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  • Author: Saila Heinikoski
  • Publication Date: 04-2020
  • Content Type: Working Paper
  • Institution: Finnish Institute of International Affairs
  • Abstract: Free movement within the Schengen Area has been challenged in recent years by national measures: from internal border checks after the ‘migration crisis’ to the closure of borders in the Covid-19 crisis. This is the first time in the history of Schengen that member states have categorically refused entry to other EU citizens who are not registered residents or cross-border workers. Seventeen Schengen countries have submitted a notification on reintroducing internal border control due to Covid-19: Austria, Belgium, Czechia, Denmark, Estonia, Finland, France, Germany, Hungary, Iceland, Lithuania, Norway, Poland, Portugal, Slovakia, Spain and Switzerland. The use of Schengen provisions was creative: 12 states justified their internal border controls as a case requiring immediate action (Art. 28), France and Denmark expanded their already existing internal border controls (Art. 25), Finland appealed to the ‘foreseeable event’ clause (Art. 25), and Slovakia and Poland introduced ‘healthcare-police measures’ (Art. 23) before launching border controls (Art. 28). The crisis illustrates the need to reform Schengen in order to maintain the legitimacy of commonly agreed rules.
  • Topic: Regional Cooperation, European Union, Public Health, Schengen, Pandemic, COVID-19
  • Political Geography: Europe, Finland, Norway, France, Poland, Lithuania, Germany, Estonia, Belgium, Denmark, Hungary, Spain, Switzerland, Portugal, Iceland, Austria, Czech Republic, Slovakia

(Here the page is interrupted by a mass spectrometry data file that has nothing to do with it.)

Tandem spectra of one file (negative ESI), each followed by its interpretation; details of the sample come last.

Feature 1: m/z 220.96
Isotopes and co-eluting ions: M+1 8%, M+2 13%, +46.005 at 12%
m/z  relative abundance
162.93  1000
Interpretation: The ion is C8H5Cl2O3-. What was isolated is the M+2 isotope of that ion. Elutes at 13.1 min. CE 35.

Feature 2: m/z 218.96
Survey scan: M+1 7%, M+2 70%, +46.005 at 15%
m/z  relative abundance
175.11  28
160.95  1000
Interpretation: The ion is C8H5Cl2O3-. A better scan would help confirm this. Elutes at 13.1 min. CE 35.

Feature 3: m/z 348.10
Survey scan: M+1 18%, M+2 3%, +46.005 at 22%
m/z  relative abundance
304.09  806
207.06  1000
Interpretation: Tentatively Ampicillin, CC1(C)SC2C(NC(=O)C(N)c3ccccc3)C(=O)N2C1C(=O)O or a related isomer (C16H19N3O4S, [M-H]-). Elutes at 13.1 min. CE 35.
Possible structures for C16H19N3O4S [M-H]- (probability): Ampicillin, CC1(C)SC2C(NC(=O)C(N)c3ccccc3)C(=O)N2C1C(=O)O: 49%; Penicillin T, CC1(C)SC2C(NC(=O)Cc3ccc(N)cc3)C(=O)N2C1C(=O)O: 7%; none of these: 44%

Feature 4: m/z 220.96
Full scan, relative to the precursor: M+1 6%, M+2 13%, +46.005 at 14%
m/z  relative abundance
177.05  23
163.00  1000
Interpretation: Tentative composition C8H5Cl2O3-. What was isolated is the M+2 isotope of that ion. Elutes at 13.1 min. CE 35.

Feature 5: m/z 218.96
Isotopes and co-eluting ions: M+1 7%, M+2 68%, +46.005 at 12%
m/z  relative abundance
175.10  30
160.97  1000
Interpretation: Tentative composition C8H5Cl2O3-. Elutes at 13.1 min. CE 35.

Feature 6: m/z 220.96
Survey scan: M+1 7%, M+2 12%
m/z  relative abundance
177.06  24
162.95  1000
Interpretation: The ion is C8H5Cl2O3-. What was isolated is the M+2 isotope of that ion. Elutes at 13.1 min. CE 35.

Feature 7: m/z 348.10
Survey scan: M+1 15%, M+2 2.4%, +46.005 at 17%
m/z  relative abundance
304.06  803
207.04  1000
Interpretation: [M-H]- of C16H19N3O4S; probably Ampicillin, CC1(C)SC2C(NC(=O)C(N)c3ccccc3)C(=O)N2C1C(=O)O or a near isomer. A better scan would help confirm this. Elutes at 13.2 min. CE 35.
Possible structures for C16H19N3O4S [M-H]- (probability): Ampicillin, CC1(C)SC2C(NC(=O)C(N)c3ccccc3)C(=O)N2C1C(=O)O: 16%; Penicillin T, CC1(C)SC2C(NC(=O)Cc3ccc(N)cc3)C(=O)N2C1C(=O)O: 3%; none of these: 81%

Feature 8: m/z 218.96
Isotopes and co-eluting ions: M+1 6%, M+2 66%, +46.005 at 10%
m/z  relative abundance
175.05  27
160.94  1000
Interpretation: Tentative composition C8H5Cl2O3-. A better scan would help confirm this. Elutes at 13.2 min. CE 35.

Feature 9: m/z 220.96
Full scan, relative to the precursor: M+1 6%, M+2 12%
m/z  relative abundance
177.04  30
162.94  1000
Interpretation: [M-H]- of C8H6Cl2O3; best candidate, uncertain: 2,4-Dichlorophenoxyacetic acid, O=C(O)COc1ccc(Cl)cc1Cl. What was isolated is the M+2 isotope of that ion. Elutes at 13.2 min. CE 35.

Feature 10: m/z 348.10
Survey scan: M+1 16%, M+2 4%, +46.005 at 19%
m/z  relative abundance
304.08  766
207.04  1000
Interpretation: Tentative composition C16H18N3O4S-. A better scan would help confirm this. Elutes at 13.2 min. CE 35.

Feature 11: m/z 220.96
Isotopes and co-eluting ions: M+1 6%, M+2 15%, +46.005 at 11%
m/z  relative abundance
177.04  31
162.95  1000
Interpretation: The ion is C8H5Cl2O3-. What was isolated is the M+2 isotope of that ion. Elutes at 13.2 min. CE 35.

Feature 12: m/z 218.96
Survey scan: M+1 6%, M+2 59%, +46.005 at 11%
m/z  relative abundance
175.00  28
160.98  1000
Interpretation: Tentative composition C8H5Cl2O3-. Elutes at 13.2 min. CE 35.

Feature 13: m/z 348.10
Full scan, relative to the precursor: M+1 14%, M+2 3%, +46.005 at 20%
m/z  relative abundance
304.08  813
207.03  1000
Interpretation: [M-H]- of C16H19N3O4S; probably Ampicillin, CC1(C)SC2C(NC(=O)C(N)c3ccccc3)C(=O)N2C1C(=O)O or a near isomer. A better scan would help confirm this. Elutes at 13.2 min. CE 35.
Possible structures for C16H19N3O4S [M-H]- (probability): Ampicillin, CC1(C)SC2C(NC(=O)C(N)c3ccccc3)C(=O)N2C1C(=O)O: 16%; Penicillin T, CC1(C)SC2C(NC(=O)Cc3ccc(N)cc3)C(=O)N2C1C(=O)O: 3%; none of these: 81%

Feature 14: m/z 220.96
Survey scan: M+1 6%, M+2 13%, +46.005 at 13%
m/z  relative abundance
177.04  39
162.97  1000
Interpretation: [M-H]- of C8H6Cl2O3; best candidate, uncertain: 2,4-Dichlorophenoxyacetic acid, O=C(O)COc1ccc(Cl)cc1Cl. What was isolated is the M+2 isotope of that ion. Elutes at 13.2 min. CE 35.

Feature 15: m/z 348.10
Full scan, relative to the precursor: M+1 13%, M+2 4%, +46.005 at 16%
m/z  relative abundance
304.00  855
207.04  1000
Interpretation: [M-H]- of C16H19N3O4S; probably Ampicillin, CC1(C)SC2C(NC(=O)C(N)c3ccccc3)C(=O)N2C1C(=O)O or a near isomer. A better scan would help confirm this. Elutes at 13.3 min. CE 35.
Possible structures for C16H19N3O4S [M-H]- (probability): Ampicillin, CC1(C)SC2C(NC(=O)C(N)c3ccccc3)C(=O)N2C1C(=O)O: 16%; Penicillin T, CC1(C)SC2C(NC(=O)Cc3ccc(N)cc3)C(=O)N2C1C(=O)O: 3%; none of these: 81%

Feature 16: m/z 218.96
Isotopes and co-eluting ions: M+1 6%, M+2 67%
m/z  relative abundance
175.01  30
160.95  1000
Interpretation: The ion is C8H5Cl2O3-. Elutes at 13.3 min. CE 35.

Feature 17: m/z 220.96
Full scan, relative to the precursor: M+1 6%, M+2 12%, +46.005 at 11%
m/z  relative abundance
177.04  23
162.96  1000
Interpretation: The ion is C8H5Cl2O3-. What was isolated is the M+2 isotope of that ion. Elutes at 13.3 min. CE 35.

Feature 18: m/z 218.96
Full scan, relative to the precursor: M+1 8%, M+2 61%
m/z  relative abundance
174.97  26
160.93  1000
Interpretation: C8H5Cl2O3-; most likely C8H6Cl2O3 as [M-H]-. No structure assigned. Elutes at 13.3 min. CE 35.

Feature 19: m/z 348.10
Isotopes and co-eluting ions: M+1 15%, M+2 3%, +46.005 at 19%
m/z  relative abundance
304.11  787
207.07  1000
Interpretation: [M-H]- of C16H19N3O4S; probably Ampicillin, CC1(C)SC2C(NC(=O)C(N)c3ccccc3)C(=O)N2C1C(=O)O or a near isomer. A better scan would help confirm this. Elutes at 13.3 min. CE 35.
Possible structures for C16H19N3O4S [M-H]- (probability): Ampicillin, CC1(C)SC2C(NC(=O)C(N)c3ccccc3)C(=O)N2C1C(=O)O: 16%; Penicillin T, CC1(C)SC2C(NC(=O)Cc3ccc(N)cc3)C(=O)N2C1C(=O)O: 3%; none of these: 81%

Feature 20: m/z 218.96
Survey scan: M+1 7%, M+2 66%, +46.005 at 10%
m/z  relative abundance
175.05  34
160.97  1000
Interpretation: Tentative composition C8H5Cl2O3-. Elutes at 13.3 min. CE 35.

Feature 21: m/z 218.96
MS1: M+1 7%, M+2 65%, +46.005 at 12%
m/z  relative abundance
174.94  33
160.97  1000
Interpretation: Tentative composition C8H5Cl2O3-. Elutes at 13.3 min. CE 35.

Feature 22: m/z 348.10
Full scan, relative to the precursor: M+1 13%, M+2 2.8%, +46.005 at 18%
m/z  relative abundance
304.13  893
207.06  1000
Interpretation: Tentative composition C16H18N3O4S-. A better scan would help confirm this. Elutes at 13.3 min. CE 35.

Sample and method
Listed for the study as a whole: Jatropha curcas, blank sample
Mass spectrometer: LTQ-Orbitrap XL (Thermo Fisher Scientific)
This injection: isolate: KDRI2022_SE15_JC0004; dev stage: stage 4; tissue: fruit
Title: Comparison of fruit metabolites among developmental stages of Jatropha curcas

• Author: Charly Salonius-Pasternak
  • Publication Date: 06-2020
  • Content Type: Working Paper
  • Institution: Finnish Institute of International Affairs
  • Abstract: Defence cooperation between Finland and Sweden has a history that far predates the most recent ‘reignition’ of 2014, and is now deeper than at any time in the past. In 2020, Sweden and Finland can contribute to each other’s defence in an integrated and planned fashion; but any plans are best viewed as being supplementary to national preparations. While the security interests of Finland and Sweden have overlapped historically, cooperation has often been limited due to a combination of domestic drivers and foreign pressures, as well as the nature of the international security system. Yet these same variables are currently permitting even deeper cooperation. Four future paths of cooperation are identifiable, with the most likely being a continuation of bilateral deepening, with added trilateral cooperation with Norway and the United States.
  • Topic: Defense Policy, Regional Cooperation, Military Strategy, Bilateral Relations
  • Political Geography: Europe, Finland, Sweden, Scandinavia
  • Author: Harri Mikkola
  • Publication Date: 04-2019
  • Content Type: Working Paper
  • Institution: Finnish Institute of International Affairs
  • Abstract: The end of the Cold War meant that the Arctic region lost most of its geostrategic relevance. However, due to growing great power competition, the Arctic is back on the geopolitical map. Hard security dynamics in the region are defined by two key elements: the importance of conventional long-range missiles and nuclear weapons for Russia, and the importance of the North Atlantic sea line of communication for European defence. Russia has revitalized its Cold War-era bastion strategy, which aims to ensure the survival of its strategic ballistic missile submarines. In a crisis scenario, this strategy could pose serious challenges to the Nordic countries as well. Five Arctic states are members of NATO and the Alliance’s collective defence is operational in the Arctic. Even if the Arctic is still not a focus area for NATO, the North Atlantic maritime domain is increasingly back on the agenda. Given the divergent strategic interests and lack of common ground between Russia and other Arctic states on grand strategic issues, the Arctic will not be losing its geostrategic importance anytime soon.
  • Topic: Security, NATO, Regional Cooperation, Military Strategy, Maritime
  • Political Geography: Russia, United States, Europe, Canada, Finland, Norway, Denmark, Sweden, Iceland, Arctic
  • Author: Tuomas Iso-Markku, Juha Jokela
  • Publication Date: 08-2019
  • Content Type: Working Paper
  • Institution: Finnish Institute of International Affairs